Islands are places of exceptional biodiversity and economic value, not to mention their great natural beauty. However, because of their isolation from the mainland, they are also difficult to power. This fact is particularly poignant as Puerto Rico, several months after Hurricane Maria, struggles to turn the lights back on. To prepare for a world in which climate change continues to exacerbate super-storms and sea level rise, islands, on which 10 percent of the world’s population lives, must rethink their energy systems for future success. Read on for several solutions that will allow island communities to thrive in the 21st century.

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Islands currently receive most of their energy from fossil fuels, with some using imported oil, an expensive energy source, to power their electrical grid. With their costs dropping every year, solar and wind could provide cleaner, localized, cheaper energy. Since islands must contend with a limited amount of land, large-scale wind farms may be the preferred utility-scale option. However, neither option will be particularly effective without a battery storage system. To serve this need, Tesla is rolling out battery systems in Puerto Rico, Nantucket and other island communities in hopes that they may someday become ubiquitous.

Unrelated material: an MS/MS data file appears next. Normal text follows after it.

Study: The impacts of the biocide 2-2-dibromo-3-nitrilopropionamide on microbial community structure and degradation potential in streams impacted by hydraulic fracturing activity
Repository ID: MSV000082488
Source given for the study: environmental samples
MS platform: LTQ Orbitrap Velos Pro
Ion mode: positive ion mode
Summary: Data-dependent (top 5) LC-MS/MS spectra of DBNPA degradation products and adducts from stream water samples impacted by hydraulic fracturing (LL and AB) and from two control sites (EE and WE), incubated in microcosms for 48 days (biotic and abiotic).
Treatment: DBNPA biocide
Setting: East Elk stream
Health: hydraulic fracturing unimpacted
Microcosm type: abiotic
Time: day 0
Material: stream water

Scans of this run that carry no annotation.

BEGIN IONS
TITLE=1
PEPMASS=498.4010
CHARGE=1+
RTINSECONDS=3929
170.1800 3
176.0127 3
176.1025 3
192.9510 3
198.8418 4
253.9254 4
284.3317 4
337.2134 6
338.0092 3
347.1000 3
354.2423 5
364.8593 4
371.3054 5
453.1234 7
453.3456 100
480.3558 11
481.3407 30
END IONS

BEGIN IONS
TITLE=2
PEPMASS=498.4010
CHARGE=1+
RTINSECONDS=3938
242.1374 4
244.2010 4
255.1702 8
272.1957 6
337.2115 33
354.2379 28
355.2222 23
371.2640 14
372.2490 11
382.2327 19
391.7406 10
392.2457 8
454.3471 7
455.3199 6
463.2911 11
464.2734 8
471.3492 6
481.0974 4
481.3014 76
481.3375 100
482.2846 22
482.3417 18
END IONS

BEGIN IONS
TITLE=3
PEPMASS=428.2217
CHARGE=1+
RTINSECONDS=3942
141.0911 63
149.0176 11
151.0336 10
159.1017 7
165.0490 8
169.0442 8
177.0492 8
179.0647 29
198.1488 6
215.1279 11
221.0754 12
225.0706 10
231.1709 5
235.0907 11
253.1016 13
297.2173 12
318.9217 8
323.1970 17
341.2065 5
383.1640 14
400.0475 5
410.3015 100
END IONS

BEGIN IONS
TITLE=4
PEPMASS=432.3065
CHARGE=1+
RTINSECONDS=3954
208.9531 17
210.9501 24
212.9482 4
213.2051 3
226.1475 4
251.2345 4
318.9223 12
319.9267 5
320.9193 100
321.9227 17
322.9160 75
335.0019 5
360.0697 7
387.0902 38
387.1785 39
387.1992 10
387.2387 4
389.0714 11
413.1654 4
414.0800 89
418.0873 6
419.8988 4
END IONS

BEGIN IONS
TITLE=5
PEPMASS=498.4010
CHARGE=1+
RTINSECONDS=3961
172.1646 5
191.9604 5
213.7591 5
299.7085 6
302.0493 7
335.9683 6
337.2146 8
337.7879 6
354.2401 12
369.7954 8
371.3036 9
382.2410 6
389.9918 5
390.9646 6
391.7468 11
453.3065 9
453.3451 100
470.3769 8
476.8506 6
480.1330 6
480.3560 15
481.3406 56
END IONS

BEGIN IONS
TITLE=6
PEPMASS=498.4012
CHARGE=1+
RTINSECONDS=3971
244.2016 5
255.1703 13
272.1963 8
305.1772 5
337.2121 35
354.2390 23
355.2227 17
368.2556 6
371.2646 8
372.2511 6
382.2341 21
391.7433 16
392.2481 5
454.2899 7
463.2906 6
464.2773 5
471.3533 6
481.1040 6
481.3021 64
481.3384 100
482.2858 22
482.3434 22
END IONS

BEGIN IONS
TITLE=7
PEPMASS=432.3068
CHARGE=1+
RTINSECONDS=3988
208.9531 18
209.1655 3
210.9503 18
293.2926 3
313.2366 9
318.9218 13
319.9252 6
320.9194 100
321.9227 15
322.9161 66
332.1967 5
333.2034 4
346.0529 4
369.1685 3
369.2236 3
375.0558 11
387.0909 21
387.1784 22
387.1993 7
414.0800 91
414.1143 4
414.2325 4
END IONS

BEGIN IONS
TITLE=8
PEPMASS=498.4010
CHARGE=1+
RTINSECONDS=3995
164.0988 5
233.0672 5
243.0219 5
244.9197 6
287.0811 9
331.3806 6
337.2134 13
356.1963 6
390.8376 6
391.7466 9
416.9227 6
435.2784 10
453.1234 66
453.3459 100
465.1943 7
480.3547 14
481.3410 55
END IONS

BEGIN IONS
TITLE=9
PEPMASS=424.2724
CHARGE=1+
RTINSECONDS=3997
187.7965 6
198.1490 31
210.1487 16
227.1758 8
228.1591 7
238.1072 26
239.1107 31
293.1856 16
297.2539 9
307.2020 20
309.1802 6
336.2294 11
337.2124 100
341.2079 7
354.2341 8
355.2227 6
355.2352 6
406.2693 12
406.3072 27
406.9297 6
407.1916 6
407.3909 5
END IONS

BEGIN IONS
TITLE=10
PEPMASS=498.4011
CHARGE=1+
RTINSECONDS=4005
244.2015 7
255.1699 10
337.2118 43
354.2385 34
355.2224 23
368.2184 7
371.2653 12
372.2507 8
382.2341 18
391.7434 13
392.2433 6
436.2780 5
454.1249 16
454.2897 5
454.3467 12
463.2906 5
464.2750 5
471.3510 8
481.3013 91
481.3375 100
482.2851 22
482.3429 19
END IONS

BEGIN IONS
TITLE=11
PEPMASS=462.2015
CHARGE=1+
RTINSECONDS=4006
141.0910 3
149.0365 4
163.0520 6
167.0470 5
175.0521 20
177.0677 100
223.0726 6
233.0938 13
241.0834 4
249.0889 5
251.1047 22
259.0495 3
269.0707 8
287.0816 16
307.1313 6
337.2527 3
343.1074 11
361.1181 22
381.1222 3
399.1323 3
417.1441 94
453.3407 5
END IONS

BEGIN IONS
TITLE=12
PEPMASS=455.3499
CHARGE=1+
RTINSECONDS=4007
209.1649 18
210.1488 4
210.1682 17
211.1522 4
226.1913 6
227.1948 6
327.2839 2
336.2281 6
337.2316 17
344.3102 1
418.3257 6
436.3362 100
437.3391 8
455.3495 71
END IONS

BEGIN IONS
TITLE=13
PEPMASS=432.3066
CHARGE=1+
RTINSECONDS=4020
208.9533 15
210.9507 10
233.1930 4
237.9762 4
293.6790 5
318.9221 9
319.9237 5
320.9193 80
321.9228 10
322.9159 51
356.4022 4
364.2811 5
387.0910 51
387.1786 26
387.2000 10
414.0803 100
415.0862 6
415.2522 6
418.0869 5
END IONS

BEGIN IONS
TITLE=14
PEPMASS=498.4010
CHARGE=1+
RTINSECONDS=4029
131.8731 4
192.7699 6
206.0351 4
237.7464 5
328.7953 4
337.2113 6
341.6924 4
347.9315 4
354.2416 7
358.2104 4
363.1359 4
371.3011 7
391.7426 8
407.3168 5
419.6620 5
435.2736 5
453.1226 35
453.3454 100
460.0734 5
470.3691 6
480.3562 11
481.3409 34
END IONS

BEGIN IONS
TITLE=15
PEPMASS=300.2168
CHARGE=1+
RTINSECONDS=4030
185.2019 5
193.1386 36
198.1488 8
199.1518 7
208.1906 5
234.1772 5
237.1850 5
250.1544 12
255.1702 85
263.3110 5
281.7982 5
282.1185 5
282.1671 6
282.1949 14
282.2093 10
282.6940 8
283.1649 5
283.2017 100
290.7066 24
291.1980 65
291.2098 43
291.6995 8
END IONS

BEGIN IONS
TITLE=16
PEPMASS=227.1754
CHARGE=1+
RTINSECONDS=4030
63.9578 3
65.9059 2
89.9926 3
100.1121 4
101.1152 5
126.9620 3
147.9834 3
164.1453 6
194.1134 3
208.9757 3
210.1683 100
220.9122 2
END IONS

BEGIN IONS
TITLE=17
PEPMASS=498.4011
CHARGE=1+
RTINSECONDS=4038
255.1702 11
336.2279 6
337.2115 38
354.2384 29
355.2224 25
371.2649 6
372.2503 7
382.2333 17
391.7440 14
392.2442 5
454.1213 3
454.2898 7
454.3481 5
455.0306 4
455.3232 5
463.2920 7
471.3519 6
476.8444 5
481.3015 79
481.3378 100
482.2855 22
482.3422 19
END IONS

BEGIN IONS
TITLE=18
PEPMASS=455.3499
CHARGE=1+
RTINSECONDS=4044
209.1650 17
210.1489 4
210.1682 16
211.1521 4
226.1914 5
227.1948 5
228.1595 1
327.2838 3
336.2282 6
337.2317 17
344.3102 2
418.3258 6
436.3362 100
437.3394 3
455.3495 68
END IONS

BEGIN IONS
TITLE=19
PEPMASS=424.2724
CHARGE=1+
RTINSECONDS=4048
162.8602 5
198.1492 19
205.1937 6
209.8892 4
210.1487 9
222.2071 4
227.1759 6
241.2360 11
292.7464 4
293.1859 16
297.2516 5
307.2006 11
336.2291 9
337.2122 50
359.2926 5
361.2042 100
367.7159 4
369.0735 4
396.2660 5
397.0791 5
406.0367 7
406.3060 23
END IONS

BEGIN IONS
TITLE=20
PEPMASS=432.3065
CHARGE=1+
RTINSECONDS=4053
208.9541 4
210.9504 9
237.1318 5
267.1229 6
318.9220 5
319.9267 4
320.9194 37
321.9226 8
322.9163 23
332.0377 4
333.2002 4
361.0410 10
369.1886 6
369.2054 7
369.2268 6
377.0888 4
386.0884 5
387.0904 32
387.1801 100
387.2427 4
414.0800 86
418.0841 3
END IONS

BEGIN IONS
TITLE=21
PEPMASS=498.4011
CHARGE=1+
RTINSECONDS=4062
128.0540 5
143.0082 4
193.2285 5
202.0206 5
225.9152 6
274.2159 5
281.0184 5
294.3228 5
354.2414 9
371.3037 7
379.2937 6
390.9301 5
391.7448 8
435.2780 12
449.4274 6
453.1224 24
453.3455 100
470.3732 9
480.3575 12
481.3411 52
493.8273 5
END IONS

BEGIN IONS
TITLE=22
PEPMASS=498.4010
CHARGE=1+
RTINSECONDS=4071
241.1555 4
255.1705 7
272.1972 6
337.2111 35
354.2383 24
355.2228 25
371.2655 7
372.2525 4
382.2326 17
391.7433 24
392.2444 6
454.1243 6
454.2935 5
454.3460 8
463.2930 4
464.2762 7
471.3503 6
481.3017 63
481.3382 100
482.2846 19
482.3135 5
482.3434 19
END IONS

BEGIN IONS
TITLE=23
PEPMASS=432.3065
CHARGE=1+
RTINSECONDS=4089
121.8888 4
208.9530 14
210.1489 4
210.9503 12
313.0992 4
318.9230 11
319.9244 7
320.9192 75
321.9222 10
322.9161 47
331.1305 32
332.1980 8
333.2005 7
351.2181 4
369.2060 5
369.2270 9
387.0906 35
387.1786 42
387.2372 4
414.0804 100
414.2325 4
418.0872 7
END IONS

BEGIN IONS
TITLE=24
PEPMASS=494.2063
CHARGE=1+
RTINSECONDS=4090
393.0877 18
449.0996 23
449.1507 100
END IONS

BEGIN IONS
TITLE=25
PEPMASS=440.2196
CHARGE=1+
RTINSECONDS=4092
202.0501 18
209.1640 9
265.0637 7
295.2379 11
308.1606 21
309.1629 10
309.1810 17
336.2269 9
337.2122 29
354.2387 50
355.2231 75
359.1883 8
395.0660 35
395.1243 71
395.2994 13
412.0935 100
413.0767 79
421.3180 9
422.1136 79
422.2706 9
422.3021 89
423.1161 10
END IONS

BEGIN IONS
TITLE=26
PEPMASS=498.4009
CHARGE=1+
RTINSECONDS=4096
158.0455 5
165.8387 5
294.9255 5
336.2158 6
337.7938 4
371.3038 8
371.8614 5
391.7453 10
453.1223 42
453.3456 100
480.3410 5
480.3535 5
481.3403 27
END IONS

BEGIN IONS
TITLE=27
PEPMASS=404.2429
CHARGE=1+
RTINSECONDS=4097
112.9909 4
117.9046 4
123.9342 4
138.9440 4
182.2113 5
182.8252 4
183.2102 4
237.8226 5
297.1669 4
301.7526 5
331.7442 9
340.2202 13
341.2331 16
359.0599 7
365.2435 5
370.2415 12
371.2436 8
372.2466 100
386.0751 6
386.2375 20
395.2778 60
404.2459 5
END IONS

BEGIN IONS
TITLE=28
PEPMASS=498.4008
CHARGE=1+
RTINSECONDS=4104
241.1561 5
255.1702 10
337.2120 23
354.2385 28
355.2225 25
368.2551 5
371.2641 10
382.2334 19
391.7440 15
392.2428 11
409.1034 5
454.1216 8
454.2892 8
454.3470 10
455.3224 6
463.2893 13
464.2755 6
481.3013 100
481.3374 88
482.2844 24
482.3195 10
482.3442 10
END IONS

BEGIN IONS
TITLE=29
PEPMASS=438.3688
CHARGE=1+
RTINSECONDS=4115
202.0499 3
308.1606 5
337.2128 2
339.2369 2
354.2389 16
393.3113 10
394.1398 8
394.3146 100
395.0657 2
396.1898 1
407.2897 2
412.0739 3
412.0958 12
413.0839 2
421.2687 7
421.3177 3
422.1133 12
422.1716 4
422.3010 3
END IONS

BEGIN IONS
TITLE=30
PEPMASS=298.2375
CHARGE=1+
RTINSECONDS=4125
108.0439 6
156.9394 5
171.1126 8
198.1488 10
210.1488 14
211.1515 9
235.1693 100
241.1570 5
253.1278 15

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For islands with the appropriate natural resources, such as Iceland, geothermal power is an attractive energy option. New drilling technologies, such as those developed by GA Drilling and AltaRock Energy, could enable geothermal prospectors to dig deeper and ultimately provide greater energy output. While it has drawn criticism from some environmentalists in the past, nuclear power may also be an effective energy source for island communities. The incredible energy density of nuclear fuel translates into a much more effectively shipped power source than fossil fuels, while the newest Gen IV nuclear reactors are passively safe. Nuclear power plants could even be established on ships, similar to nuclear-powered ships and submarines in the United States Navy, allowing power generation to be moved where it is most needed.

Via World Economic Forum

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